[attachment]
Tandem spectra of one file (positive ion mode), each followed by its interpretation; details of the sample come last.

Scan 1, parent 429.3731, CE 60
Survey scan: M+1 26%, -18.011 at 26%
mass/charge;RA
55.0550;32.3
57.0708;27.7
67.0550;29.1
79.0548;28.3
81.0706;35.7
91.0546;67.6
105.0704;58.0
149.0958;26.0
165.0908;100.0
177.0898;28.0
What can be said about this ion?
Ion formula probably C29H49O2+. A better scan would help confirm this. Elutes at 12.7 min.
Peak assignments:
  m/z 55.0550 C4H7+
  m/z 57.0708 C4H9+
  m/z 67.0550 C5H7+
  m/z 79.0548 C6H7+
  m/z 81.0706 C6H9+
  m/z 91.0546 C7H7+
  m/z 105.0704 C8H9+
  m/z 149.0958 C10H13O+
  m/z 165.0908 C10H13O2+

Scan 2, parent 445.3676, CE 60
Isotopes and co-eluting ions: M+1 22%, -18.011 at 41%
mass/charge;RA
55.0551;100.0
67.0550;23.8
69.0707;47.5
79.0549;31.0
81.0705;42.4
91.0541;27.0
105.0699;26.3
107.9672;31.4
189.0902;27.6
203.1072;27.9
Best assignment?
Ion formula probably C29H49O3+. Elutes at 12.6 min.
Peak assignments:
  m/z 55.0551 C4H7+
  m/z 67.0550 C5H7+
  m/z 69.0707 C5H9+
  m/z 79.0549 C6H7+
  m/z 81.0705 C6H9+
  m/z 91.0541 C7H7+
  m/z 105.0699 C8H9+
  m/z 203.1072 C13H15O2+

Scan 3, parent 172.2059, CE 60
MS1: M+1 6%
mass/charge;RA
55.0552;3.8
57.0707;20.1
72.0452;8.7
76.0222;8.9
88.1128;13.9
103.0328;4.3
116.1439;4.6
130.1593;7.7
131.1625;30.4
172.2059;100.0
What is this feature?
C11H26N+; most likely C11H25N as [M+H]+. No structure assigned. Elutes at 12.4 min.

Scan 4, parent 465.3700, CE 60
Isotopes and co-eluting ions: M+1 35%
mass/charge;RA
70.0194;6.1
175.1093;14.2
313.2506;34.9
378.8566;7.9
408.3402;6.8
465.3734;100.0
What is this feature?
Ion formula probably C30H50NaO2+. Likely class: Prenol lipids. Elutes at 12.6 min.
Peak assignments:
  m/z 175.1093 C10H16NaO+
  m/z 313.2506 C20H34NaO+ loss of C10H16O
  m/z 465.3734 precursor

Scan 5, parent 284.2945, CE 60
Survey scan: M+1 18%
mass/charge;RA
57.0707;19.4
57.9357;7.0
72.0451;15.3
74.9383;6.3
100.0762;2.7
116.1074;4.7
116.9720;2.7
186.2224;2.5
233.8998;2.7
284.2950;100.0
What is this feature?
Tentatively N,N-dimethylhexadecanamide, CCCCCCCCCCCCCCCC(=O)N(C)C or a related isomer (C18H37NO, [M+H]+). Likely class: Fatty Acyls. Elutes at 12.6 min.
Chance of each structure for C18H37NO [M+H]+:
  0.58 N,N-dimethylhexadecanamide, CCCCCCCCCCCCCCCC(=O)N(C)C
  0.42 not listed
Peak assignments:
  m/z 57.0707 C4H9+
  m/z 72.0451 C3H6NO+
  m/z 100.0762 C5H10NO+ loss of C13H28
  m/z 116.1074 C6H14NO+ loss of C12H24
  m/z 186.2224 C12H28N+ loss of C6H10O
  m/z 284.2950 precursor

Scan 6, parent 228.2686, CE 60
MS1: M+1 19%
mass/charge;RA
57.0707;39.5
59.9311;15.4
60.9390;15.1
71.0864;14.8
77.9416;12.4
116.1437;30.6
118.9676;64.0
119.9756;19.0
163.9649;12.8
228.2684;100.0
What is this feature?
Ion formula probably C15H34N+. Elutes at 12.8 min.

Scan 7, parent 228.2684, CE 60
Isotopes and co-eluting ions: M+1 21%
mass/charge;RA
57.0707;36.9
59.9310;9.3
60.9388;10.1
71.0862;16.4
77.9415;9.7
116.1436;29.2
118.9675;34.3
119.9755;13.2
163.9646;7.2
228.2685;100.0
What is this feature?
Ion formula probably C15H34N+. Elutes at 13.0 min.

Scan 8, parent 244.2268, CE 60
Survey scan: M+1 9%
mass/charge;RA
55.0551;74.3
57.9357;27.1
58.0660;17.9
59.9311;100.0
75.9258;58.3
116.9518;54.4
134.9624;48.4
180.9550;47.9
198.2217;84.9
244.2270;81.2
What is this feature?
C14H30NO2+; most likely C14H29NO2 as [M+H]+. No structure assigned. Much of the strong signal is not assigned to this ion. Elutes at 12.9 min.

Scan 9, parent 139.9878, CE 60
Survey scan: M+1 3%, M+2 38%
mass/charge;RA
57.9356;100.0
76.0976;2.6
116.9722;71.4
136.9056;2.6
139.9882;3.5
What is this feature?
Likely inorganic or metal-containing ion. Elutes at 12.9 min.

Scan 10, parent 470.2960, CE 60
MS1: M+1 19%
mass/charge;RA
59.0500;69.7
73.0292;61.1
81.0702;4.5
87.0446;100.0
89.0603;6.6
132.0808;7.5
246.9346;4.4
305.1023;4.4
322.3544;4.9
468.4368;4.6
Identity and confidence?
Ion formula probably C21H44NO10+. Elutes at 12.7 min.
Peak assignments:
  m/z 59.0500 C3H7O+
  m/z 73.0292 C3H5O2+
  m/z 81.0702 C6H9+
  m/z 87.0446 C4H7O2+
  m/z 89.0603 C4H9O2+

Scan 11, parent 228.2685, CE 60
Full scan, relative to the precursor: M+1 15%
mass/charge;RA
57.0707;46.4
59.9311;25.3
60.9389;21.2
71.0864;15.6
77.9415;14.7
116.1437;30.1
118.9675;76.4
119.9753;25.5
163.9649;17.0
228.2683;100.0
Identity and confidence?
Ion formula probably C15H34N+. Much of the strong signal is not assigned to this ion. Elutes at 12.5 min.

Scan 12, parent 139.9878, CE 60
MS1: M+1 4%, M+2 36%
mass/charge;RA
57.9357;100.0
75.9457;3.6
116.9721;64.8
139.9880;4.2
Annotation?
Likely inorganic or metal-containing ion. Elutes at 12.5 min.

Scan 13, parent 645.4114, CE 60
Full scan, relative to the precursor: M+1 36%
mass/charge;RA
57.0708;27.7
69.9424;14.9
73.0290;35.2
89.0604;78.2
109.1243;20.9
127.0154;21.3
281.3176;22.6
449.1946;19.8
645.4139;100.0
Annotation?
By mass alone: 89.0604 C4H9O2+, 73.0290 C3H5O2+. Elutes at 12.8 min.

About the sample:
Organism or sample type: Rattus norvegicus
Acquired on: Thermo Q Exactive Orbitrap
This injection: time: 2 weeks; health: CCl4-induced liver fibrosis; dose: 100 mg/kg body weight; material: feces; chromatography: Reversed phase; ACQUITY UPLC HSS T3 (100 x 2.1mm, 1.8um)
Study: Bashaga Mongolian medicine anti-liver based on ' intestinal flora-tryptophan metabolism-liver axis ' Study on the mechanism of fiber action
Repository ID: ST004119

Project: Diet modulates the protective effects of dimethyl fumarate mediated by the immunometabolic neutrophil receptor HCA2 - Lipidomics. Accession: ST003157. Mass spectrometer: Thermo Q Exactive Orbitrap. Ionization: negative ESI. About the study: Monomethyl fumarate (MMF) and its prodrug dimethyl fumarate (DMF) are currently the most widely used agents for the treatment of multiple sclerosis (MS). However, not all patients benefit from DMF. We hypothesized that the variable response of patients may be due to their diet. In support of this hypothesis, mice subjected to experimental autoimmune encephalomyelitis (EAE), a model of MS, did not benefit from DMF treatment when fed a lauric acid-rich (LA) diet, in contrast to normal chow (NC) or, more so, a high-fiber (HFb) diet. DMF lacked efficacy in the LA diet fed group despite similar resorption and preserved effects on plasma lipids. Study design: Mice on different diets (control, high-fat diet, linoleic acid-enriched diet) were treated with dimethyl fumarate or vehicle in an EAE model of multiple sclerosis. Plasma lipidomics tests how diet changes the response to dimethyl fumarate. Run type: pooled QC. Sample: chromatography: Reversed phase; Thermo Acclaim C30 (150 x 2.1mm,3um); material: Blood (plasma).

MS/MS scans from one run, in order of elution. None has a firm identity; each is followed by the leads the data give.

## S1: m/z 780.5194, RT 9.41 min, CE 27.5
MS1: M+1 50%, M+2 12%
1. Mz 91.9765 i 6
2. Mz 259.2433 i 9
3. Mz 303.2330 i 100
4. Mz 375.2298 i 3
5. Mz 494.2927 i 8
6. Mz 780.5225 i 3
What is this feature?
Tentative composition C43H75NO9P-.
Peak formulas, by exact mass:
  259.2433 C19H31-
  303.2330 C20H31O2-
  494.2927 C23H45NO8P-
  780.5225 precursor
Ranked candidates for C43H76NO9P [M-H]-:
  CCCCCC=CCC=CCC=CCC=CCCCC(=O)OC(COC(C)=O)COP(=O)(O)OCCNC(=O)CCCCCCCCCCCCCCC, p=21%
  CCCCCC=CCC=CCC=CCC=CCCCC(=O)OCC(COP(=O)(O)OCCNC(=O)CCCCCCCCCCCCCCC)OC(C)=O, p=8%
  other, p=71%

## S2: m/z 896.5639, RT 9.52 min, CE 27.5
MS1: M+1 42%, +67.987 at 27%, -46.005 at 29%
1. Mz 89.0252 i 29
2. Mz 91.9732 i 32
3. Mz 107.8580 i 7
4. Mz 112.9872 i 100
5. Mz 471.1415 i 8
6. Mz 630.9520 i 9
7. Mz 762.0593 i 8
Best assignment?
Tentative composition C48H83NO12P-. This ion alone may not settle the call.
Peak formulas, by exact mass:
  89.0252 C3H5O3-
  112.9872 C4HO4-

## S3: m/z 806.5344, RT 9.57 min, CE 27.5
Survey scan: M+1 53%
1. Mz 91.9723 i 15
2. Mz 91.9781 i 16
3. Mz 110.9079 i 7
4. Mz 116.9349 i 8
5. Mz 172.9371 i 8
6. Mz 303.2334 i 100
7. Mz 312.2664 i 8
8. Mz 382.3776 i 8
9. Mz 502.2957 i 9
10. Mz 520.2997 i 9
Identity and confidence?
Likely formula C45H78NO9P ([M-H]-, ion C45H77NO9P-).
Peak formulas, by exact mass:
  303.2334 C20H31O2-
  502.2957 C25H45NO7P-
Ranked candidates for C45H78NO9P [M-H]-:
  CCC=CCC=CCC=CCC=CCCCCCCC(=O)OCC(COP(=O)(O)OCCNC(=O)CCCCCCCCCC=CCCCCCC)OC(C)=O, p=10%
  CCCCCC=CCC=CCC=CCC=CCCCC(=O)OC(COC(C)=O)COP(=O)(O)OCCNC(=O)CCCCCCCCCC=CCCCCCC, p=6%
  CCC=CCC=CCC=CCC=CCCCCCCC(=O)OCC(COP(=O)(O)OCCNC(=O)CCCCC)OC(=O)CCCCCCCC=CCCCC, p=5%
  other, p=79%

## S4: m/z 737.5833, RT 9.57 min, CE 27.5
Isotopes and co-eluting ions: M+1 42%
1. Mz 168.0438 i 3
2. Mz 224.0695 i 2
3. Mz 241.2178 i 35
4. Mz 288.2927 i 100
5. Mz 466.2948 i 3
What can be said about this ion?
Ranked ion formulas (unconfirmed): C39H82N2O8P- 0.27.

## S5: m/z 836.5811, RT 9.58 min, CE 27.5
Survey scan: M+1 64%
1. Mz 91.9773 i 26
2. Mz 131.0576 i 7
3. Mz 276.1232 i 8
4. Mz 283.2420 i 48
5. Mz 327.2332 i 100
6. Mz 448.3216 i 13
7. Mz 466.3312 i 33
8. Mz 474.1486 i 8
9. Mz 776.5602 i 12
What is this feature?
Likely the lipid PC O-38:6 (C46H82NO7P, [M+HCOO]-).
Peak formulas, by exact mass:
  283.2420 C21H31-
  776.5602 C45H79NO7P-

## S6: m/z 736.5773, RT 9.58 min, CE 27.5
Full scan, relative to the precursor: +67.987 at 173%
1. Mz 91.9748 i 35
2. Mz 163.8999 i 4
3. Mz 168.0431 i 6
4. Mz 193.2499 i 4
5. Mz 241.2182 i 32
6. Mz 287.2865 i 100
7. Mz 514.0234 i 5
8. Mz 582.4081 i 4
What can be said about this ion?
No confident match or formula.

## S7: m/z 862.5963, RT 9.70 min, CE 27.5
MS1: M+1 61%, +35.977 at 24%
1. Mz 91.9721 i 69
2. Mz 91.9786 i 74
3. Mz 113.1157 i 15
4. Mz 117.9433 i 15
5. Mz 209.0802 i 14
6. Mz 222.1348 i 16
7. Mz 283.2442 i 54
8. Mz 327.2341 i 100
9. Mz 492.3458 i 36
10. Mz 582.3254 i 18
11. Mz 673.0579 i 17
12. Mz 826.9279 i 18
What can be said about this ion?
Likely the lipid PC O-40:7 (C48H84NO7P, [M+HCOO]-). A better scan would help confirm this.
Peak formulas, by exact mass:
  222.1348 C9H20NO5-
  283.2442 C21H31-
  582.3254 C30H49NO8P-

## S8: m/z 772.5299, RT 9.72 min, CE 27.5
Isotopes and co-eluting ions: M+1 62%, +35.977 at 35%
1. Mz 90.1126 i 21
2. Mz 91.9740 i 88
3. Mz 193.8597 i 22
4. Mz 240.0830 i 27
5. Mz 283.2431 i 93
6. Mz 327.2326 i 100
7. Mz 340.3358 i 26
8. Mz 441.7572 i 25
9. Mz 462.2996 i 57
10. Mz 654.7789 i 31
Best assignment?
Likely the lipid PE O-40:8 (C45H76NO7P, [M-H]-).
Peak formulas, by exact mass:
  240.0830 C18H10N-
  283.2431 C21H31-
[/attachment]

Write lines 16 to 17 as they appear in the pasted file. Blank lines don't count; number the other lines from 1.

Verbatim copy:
Ion formula probably C29H49O2+. A better scan would help confirm this. Elutes at 12.7 min.
Peak assignments: